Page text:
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on the bed. you can see there's a monkey wrench on that edge of the bed. >> it gives investigators and injuries another perspective. and allows -- and juryies to reenter the crime scene long after it's been cleared. >> laeah is going to fire at the piece of glass and going to assess the dynamics of the bullet with the glass. 10 ,000 -- >> light, clear. >> wow, what type of information are we going to be getting from that? >> he's going to see the bullet approach the glass in air where it's in stable flight. then the stabilization, the bullet is going to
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be destabilized at that point. >> can you give me a real world example in a crime scene? >> a classic example is if an officer stops someone in a vehicle, if a shooting transpires, who shot first? did the officer shoot first or the person in the vehicle? this is just the tip of the iceberg. >> other biological evidence that can one day solve crime. we had him show off his work. >> each of you are going to smell a flower. i'm not going to know which flower that was. we are going to swab your nose and detect which flower you smelled. we can deduce where a person was earlier in the day, by what type of biological evidence they gathered, flower or tree or weed, dander from a pet.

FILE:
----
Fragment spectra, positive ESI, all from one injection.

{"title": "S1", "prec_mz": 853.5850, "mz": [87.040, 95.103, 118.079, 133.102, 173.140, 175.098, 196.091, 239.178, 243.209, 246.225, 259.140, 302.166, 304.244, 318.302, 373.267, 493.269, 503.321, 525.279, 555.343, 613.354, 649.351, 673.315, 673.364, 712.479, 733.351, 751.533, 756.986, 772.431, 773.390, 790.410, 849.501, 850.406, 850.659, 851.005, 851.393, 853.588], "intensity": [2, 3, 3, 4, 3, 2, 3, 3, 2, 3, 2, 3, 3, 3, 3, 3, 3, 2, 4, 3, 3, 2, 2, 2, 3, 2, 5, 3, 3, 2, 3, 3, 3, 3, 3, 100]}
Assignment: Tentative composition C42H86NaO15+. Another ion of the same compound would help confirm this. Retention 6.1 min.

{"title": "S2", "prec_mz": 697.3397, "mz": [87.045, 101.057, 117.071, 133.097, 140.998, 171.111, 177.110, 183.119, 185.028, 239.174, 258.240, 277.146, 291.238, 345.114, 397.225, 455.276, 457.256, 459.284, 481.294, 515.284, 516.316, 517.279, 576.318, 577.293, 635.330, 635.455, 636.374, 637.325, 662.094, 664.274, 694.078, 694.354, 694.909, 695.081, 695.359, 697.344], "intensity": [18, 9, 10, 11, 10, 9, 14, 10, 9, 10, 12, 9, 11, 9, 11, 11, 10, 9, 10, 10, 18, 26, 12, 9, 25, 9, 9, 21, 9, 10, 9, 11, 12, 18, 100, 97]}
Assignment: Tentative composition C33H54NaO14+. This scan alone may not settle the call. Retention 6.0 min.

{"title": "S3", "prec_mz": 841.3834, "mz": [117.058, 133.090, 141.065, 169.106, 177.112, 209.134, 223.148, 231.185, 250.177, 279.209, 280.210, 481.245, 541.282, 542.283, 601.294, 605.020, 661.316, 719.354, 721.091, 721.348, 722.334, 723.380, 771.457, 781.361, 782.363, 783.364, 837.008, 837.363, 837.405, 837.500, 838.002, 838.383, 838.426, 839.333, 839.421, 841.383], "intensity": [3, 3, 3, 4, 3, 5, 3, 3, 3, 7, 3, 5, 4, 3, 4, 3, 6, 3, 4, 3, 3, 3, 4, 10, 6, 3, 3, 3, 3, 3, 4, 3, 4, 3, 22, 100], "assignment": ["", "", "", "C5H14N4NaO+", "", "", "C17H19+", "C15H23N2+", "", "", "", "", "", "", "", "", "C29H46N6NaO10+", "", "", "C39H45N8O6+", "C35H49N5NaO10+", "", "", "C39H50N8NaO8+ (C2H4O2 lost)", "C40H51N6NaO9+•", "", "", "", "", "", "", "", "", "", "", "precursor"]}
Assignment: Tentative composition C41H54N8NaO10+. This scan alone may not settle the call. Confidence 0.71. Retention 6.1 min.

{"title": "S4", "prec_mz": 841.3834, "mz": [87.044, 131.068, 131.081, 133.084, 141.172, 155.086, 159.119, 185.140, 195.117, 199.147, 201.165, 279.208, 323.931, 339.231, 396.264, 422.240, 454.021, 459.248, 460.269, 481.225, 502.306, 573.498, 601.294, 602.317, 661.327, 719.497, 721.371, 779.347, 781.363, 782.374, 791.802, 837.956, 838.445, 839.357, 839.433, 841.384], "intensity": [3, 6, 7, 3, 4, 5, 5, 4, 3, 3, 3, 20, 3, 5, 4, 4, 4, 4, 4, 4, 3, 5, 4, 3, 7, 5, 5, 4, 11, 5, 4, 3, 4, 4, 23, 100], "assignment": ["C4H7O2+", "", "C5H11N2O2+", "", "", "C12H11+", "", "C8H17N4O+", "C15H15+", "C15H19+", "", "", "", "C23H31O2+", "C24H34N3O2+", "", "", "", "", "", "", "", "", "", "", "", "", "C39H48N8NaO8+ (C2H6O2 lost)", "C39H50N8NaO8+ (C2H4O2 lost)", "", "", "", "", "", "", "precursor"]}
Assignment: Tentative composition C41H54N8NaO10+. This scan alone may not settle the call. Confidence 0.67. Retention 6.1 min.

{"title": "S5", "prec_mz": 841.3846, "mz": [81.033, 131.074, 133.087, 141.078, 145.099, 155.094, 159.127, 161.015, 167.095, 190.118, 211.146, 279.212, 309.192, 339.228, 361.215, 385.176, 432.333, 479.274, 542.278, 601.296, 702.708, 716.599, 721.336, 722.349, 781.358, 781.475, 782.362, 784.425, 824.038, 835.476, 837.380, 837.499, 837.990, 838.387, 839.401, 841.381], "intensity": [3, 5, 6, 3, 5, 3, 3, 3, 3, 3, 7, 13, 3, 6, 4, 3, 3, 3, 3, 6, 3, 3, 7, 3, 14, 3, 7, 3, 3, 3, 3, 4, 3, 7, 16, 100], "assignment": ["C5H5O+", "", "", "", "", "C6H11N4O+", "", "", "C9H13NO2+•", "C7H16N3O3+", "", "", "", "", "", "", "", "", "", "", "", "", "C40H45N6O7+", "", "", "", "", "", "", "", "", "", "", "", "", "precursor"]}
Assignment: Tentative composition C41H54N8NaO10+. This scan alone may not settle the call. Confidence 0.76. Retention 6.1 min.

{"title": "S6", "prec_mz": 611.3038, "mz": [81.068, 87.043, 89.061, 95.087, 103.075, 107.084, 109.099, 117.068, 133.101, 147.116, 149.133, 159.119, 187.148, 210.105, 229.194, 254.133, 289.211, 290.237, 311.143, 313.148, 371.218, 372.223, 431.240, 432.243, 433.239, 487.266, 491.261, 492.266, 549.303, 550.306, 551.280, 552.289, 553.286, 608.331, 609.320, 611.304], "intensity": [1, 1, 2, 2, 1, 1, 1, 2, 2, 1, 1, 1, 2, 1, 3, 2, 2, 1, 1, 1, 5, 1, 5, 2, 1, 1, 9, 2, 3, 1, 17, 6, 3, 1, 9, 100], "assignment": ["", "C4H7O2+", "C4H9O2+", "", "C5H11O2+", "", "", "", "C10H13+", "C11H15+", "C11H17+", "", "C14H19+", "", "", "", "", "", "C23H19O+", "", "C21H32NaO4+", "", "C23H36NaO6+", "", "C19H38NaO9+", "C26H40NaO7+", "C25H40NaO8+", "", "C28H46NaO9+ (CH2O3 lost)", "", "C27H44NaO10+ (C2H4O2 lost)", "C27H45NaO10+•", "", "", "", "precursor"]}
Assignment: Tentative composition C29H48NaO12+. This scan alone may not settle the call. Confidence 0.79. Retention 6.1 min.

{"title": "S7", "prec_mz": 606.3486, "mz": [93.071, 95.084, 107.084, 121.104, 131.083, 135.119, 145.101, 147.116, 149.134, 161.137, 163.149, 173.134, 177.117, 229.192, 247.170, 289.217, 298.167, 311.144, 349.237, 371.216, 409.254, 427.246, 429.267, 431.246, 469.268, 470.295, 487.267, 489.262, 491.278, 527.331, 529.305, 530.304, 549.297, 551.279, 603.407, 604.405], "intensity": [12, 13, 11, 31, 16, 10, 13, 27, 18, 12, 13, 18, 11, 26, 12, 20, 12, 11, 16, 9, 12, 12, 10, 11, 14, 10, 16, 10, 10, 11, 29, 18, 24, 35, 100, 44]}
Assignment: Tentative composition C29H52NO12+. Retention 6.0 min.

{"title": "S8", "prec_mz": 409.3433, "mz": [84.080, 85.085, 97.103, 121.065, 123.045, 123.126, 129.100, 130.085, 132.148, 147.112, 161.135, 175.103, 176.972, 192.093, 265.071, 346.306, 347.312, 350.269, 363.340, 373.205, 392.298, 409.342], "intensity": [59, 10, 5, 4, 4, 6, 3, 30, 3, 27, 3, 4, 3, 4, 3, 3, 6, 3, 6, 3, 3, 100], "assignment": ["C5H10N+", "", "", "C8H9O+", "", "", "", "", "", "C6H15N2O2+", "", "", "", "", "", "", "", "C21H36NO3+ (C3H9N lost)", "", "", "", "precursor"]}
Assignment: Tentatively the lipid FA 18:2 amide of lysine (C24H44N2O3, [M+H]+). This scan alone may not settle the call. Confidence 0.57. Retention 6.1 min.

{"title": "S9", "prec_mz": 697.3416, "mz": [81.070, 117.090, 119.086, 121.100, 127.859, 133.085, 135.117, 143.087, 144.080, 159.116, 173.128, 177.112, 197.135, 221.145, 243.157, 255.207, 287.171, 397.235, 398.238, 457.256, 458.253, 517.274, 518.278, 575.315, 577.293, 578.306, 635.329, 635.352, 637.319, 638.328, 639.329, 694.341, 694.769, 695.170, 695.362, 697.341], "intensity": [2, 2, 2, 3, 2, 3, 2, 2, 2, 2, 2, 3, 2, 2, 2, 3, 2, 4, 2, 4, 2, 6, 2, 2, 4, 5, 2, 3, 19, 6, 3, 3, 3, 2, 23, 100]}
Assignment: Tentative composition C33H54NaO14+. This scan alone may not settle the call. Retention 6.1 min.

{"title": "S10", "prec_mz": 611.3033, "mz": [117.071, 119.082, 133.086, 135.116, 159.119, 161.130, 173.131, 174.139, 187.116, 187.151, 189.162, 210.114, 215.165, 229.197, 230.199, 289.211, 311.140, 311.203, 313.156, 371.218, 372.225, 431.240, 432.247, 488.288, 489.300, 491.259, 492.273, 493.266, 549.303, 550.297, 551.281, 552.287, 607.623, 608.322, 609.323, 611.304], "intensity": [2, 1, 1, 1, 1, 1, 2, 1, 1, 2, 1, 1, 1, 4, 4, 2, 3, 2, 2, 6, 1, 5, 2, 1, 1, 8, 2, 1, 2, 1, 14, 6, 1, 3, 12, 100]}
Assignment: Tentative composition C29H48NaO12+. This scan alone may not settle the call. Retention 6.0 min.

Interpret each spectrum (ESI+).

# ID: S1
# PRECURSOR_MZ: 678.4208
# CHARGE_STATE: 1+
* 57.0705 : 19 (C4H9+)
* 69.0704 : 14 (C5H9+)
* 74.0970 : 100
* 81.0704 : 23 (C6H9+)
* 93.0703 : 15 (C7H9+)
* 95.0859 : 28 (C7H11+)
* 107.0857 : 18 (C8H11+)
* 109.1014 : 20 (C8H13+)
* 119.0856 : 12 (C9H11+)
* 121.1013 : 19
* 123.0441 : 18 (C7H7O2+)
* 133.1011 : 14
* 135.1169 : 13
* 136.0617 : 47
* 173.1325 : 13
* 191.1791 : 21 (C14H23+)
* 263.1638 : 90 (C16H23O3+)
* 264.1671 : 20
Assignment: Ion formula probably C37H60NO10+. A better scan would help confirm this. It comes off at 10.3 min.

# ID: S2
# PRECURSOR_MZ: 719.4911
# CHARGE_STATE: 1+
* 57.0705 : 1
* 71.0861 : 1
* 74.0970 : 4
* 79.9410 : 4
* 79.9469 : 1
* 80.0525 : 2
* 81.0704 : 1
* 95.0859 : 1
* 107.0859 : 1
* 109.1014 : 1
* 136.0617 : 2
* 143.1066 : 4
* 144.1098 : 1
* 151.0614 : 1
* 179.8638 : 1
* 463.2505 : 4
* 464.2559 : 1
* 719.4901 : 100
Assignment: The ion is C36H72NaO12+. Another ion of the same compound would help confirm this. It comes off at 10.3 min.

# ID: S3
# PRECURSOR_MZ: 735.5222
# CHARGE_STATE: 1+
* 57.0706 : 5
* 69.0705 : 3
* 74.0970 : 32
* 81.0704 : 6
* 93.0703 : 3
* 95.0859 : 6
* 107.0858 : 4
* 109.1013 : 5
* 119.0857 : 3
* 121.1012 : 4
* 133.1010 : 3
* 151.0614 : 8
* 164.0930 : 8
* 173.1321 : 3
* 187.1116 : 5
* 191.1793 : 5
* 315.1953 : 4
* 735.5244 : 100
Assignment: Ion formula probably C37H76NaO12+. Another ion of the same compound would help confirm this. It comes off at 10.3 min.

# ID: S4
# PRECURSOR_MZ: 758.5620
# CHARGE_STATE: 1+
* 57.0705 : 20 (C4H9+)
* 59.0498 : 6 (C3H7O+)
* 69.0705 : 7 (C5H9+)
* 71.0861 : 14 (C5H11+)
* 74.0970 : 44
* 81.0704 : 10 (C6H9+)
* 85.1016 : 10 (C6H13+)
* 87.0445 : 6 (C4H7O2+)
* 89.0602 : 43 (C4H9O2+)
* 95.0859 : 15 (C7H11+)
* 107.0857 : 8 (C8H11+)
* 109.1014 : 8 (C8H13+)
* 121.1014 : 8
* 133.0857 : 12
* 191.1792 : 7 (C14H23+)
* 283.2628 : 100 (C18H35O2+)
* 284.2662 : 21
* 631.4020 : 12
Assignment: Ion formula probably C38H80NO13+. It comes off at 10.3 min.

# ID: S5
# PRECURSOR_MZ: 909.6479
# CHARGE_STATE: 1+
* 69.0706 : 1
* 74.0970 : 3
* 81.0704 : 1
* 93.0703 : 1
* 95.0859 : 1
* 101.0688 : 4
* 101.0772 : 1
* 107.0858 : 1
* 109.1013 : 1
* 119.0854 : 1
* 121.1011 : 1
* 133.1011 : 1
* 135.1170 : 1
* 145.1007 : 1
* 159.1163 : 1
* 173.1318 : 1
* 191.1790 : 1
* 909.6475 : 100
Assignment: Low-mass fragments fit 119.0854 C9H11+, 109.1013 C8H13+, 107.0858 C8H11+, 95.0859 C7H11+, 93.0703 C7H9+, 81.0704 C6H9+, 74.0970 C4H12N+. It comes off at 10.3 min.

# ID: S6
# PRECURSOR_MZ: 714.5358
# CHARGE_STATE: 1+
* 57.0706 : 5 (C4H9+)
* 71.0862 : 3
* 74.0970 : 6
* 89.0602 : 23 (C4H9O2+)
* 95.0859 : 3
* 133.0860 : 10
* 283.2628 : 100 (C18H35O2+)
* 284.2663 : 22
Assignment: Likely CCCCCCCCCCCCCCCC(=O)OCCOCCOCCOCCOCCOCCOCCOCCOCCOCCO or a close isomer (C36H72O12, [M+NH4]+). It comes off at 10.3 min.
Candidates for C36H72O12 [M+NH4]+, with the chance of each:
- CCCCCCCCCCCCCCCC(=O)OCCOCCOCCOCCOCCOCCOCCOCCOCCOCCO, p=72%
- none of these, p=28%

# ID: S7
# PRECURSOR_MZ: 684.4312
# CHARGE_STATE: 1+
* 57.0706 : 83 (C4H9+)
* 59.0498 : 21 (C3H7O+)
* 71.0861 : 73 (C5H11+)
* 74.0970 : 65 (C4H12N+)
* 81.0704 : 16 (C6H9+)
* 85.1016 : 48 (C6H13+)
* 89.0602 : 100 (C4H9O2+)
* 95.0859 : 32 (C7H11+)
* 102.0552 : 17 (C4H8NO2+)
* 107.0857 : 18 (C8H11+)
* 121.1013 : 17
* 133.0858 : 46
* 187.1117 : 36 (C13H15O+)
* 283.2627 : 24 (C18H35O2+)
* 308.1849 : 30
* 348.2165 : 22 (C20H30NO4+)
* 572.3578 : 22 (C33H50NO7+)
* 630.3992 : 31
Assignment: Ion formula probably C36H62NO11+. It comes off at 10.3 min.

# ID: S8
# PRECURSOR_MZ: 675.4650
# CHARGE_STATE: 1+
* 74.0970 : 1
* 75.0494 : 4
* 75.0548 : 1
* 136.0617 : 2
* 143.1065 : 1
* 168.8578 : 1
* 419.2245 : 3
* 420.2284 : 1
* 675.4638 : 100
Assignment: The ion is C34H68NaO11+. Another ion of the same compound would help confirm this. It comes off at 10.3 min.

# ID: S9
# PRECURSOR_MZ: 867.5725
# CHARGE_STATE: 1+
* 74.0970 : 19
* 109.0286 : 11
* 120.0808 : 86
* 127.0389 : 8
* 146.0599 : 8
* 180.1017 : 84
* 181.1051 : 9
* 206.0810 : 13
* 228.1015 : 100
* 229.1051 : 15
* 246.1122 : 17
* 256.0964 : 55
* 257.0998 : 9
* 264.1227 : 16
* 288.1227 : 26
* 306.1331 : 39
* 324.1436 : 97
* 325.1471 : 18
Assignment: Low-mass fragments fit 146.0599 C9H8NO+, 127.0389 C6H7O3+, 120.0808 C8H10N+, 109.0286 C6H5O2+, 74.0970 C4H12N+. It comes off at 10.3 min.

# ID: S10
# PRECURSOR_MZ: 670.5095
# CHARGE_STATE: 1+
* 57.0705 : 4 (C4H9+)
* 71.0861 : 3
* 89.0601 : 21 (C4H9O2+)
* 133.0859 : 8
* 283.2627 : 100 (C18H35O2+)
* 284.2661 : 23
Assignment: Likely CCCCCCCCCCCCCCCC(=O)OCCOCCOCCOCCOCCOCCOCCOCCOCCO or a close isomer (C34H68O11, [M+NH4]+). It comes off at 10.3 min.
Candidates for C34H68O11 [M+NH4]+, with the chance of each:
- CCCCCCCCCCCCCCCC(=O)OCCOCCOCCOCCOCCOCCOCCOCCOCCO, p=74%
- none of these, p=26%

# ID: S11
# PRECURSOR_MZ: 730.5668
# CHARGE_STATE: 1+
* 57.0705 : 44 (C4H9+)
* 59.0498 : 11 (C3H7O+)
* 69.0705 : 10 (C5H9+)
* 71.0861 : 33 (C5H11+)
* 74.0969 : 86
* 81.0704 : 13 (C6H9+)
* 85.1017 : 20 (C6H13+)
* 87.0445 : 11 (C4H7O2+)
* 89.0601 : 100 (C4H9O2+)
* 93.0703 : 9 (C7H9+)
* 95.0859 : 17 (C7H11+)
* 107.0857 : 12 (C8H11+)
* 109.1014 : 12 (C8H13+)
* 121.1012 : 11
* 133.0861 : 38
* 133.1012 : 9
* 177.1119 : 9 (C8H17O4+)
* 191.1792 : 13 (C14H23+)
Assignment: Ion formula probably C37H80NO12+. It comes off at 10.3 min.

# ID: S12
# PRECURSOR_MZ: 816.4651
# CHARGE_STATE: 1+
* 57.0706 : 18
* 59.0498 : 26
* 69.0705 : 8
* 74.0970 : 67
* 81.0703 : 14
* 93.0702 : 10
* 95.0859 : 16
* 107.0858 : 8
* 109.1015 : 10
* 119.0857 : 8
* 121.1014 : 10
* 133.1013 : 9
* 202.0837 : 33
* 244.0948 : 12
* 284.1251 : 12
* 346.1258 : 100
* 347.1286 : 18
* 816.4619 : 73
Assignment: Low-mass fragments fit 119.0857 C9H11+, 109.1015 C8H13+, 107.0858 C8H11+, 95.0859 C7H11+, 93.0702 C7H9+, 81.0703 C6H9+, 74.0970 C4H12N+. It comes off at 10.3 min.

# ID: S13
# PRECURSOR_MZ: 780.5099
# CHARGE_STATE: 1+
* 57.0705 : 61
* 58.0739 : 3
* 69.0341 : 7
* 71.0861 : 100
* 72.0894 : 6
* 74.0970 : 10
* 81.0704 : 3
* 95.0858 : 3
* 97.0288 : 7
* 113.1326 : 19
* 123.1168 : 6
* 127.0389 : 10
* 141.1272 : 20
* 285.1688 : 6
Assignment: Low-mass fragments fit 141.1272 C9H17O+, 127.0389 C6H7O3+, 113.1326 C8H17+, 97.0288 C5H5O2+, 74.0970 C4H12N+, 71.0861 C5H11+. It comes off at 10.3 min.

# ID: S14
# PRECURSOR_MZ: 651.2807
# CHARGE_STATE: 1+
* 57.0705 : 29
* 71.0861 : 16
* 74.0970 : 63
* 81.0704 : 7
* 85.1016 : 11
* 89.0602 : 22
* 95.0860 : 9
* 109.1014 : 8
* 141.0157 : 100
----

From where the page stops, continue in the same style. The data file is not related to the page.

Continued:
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i'm going to leave the room, you guys smell your flowers and we see if we can detect which flower. >> here i have a chrysanthemum. we'll detect how good his technology is. we both detected a flower. >> cotton swab, we'll pick up whatever pollen we can from your nostrils. and whatever human dna possible. now she's going to cut off the swab into a solution where we extract the dna. what we are doing now is called vor texting. the -- for vortexing. the tube will release the dna. >> we are back in the lab nearly 24 hours after he swabbed our noses.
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>> i would say kezia, you sniffed the sunflower am i right? >> yes. good our test found chrysanthemum dna in crystal. did you smell the cri san chris chrysanthemum? >> yes i did. >> nowadays by probing that dna we with actually learn potential information about the person. once we collect some dna there's no limit to what we can learn. >> as thee crime-fighting techniques are further developed more criminals will be outsmarted . by science and by technology. what is your message to criminals? >> we are going to catch you. we are going to use science and science is getting better and better. so you might as well turn yourself in.